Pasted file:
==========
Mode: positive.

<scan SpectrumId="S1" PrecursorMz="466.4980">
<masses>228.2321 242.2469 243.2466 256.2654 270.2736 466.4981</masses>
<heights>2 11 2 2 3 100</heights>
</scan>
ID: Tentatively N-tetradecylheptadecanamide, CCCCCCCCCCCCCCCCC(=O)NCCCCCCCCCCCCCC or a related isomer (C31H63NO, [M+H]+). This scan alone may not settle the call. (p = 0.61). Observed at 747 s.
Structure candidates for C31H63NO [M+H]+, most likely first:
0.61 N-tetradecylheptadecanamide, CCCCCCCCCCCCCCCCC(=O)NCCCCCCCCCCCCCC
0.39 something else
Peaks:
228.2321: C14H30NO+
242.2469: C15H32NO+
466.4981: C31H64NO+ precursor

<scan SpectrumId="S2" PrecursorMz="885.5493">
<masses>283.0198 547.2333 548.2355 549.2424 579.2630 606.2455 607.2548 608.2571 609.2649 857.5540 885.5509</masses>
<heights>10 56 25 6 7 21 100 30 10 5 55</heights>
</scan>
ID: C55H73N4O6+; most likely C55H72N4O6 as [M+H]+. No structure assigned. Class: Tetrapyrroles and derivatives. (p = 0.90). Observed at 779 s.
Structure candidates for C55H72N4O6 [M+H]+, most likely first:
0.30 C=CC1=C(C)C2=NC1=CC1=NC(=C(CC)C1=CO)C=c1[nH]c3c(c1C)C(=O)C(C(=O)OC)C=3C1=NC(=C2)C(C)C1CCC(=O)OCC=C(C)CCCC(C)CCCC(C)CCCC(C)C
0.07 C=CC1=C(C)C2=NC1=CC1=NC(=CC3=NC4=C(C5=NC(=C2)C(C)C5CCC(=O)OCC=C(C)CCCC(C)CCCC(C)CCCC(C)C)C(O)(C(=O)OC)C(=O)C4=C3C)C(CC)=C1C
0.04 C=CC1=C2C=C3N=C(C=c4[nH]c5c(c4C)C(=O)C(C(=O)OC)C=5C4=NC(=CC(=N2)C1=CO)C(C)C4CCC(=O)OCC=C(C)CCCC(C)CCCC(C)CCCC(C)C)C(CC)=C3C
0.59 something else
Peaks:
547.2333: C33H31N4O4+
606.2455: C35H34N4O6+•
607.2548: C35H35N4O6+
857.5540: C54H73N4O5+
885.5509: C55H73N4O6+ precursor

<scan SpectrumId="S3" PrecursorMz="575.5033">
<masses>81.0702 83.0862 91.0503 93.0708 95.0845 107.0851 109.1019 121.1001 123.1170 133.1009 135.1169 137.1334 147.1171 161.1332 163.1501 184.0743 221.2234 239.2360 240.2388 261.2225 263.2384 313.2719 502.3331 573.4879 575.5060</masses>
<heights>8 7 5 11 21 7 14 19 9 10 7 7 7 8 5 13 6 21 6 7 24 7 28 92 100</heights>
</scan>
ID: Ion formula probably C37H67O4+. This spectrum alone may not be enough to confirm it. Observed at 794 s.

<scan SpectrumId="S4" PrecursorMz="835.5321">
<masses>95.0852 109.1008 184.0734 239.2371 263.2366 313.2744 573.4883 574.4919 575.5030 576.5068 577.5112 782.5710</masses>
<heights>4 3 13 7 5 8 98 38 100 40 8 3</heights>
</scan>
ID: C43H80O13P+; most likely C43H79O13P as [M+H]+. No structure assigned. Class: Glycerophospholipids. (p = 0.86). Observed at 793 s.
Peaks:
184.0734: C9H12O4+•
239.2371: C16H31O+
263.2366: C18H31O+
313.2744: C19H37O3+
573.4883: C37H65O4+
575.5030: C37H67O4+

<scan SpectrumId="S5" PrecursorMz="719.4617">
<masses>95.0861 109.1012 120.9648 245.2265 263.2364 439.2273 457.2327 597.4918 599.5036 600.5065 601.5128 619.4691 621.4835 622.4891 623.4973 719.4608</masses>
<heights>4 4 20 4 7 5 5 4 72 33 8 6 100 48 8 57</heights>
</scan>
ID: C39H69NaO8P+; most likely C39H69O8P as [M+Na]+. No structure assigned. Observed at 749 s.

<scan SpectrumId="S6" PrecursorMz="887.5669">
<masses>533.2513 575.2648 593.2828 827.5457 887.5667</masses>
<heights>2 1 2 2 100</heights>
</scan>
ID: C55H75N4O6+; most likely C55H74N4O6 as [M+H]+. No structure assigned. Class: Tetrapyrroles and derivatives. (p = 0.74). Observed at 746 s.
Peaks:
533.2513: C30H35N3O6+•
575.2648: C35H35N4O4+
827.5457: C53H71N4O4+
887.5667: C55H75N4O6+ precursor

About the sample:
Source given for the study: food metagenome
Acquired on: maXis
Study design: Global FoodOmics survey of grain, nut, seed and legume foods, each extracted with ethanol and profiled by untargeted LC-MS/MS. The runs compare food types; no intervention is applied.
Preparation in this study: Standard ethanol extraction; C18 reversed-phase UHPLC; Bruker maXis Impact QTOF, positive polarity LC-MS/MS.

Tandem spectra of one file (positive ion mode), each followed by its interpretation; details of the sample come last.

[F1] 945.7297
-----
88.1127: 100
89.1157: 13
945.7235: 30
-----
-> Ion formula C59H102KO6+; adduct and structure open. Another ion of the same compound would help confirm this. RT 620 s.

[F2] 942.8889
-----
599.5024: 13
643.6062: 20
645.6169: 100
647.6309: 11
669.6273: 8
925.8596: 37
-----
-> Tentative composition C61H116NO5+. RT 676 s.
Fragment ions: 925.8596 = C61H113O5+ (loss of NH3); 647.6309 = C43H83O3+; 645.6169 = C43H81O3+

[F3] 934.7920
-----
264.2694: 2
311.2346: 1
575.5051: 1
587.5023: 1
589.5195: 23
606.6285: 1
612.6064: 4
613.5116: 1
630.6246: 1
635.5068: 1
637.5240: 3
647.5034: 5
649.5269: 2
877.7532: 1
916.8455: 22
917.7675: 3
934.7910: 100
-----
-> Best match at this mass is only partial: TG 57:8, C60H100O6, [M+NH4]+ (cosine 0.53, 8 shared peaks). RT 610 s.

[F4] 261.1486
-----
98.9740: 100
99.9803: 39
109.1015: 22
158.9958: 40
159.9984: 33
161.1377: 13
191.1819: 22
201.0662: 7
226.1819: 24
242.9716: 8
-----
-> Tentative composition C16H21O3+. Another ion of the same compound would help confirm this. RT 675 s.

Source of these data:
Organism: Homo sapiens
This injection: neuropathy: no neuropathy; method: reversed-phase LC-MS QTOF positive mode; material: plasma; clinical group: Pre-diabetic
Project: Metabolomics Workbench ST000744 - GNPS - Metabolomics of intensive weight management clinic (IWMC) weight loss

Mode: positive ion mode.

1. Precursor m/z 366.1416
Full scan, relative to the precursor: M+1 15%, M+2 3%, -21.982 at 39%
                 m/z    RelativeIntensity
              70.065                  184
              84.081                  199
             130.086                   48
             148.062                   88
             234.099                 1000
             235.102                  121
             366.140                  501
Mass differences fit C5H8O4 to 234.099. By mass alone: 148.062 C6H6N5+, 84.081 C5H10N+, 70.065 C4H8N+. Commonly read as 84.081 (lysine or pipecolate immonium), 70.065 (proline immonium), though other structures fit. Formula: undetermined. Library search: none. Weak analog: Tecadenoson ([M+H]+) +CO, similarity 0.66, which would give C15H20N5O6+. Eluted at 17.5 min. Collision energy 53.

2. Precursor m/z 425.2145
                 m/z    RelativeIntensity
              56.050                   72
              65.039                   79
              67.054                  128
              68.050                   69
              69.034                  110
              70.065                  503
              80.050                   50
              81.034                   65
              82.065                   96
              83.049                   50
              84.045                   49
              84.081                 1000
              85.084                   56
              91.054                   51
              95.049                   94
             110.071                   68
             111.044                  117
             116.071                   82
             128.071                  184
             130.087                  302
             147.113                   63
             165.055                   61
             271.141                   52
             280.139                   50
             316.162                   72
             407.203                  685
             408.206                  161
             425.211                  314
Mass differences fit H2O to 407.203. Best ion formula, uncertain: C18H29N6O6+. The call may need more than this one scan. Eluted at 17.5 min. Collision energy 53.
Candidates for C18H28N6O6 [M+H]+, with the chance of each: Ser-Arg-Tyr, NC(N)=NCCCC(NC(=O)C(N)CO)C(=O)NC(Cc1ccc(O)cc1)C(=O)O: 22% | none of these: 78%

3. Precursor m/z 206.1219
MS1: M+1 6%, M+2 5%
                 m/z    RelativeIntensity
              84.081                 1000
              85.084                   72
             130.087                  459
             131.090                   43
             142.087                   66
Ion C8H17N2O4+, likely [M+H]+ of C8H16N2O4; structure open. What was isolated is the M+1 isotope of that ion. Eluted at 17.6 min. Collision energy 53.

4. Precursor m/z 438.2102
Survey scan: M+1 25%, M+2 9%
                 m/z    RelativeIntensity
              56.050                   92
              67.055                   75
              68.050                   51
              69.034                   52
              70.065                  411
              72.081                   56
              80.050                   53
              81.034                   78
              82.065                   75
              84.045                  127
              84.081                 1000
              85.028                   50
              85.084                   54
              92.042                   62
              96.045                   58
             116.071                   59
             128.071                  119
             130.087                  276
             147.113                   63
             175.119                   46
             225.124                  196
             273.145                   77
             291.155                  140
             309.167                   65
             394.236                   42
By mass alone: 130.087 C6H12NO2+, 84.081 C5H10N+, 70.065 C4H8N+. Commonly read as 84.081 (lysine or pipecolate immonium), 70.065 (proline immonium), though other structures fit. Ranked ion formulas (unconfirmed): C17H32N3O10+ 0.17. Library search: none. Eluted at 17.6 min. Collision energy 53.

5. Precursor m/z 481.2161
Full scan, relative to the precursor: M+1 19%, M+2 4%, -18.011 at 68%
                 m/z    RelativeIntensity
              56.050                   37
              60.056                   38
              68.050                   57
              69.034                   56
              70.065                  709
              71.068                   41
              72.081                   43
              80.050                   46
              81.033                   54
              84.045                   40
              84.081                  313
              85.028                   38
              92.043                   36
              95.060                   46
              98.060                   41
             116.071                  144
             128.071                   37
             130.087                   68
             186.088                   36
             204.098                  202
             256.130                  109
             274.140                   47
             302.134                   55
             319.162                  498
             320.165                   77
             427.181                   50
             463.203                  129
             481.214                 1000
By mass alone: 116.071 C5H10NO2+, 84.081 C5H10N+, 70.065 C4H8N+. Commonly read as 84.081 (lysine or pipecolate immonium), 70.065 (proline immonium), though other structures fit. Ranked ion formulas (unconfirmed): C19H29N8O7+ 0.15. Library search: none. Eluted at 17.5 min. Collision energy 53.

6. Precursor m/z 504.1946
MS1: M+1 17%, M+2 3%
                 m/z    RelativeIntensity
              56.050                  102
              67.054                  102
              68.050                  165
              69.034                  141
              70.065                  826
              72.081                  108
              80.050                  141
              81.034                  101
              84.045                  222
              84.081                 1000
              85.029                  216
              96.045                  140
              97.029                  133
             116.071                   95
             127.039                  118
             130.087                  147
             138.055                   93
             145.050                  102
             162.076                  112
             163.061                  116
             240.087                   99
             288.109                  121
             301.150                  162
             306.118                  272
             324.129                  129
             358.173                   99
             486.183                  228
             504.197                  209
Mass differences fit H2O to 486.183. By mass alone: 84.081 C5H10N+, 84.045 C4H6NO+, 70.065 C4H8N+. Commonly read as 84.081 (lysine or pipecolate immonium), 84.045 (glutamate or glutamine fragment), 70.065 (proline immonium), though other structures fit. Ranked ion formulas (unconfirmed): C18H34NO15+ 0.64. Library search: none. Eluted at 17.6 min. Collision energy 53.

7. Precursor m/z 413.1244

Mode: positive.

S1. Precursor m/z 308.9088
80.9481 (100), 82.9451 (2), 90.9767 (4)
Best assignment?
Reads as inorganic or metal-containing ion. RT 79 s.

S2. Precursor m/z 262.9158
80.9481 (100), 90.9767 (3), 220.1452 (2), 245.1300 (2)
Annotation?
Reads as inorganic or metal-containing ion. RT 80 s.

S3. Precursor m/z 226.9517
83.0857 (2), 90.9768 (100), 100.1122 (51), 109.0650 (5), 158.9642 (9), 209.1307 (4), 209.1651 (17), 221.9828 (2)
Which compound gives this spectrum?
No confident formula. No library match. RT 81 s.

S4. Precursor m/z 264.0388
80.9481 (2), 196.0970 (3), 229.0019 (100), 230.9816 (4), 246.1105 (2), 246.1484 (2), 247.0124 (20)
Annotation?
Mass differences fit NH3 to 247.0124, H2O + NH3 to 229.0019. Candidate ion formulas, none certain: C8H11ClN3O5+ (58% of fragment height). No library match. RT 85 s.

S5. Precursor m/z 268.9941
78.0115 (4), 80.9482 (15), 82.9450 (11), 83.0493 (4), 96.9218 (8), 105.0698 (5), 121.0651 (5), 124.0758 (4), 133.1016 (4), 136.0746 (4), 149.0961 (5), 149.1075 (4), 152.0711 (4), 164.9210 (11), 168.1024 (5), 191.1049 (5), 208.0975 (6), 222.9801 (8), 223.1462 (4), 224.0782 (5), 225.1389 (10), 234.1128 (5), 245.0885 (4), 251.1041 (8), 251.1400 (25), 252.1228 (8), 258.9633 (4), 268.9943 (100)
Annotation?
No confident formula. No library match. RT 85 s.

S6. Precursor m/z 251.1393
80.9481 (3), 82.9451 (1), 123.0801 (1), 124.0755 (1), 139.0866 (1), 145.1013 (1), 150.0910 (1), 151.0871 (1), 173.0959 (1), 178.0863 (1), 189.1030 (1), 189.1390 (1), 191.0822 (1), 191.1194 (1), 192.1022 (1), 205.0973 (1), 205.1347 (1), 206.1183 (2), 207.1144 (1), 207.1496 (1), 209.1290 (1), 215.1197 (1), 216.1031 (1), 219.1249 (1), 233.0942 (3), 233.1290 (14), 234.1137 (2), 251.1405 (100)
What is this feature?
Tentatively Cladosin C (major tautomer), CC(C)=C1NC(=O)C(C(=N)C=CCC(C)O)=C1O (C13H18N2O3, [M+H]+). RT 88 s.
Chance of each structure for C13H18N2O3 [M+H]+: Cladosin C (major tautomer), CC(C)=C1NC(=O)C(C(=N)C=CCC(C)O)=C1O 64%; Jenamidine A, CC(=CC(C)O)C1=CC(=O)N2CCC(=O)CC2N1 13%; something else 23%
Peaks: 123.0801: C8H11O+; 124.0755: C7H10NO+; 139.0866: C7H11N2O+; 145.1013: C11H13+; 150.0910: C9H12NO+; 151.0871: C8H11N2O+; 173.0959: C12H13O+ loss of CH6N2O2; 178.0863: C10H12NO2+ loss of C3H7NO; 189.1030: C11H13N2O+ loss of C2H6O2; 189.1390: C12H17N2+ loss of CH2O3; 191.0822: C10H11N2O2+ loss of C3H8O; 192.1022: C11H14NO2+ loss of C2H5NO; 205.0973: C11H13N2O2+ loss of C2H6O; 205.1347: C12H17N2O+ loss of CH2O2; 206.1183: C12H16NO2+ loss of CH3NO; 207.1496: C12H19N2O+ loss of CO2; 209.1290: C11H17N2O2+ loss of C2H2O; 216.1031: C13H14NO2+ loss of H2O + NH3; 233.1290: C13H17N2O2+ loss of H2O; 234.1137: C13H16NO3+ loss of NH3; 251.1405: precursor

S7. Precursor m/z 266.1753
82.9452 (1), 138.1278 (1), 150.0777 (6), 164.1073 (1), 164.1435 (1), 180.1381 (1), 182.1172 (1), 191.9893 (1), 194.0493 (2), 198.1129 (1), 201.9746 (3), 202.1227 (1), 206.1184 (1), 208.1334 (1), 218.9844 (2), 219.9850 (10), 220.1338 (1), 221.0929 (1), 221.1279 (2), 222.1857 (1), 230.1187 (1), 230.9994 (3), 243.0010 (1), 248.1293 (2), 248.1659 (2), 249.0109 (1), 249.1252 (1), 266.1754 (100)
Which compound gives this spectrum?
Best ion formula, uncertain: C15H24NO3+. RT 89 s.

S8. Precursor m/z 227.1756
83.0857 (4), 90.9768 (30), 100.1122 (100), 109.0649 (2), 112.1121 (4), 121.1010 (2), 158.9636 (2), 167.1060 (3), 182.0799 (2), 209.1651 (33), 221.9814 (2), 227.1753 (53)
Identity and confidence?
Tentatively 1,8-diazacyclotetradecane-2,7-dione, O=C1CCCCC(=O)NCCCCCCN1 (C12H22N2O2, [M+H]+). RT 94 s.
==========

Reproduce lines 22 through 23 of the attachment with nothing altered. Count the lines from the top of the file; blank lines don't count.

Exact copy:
0.04 C=CC1=C2C=C3N=C(C=c4[nH]c5c(c4C)C(=O)C(C(=O)OC)C=5C4=NC(=CC(=N2)C1=CO)C(C)C4CCC(=O)OCC=C(C)CCCC(C)CCCC(C)CCCC(C)C)C(CC)=C3C
0.59 something else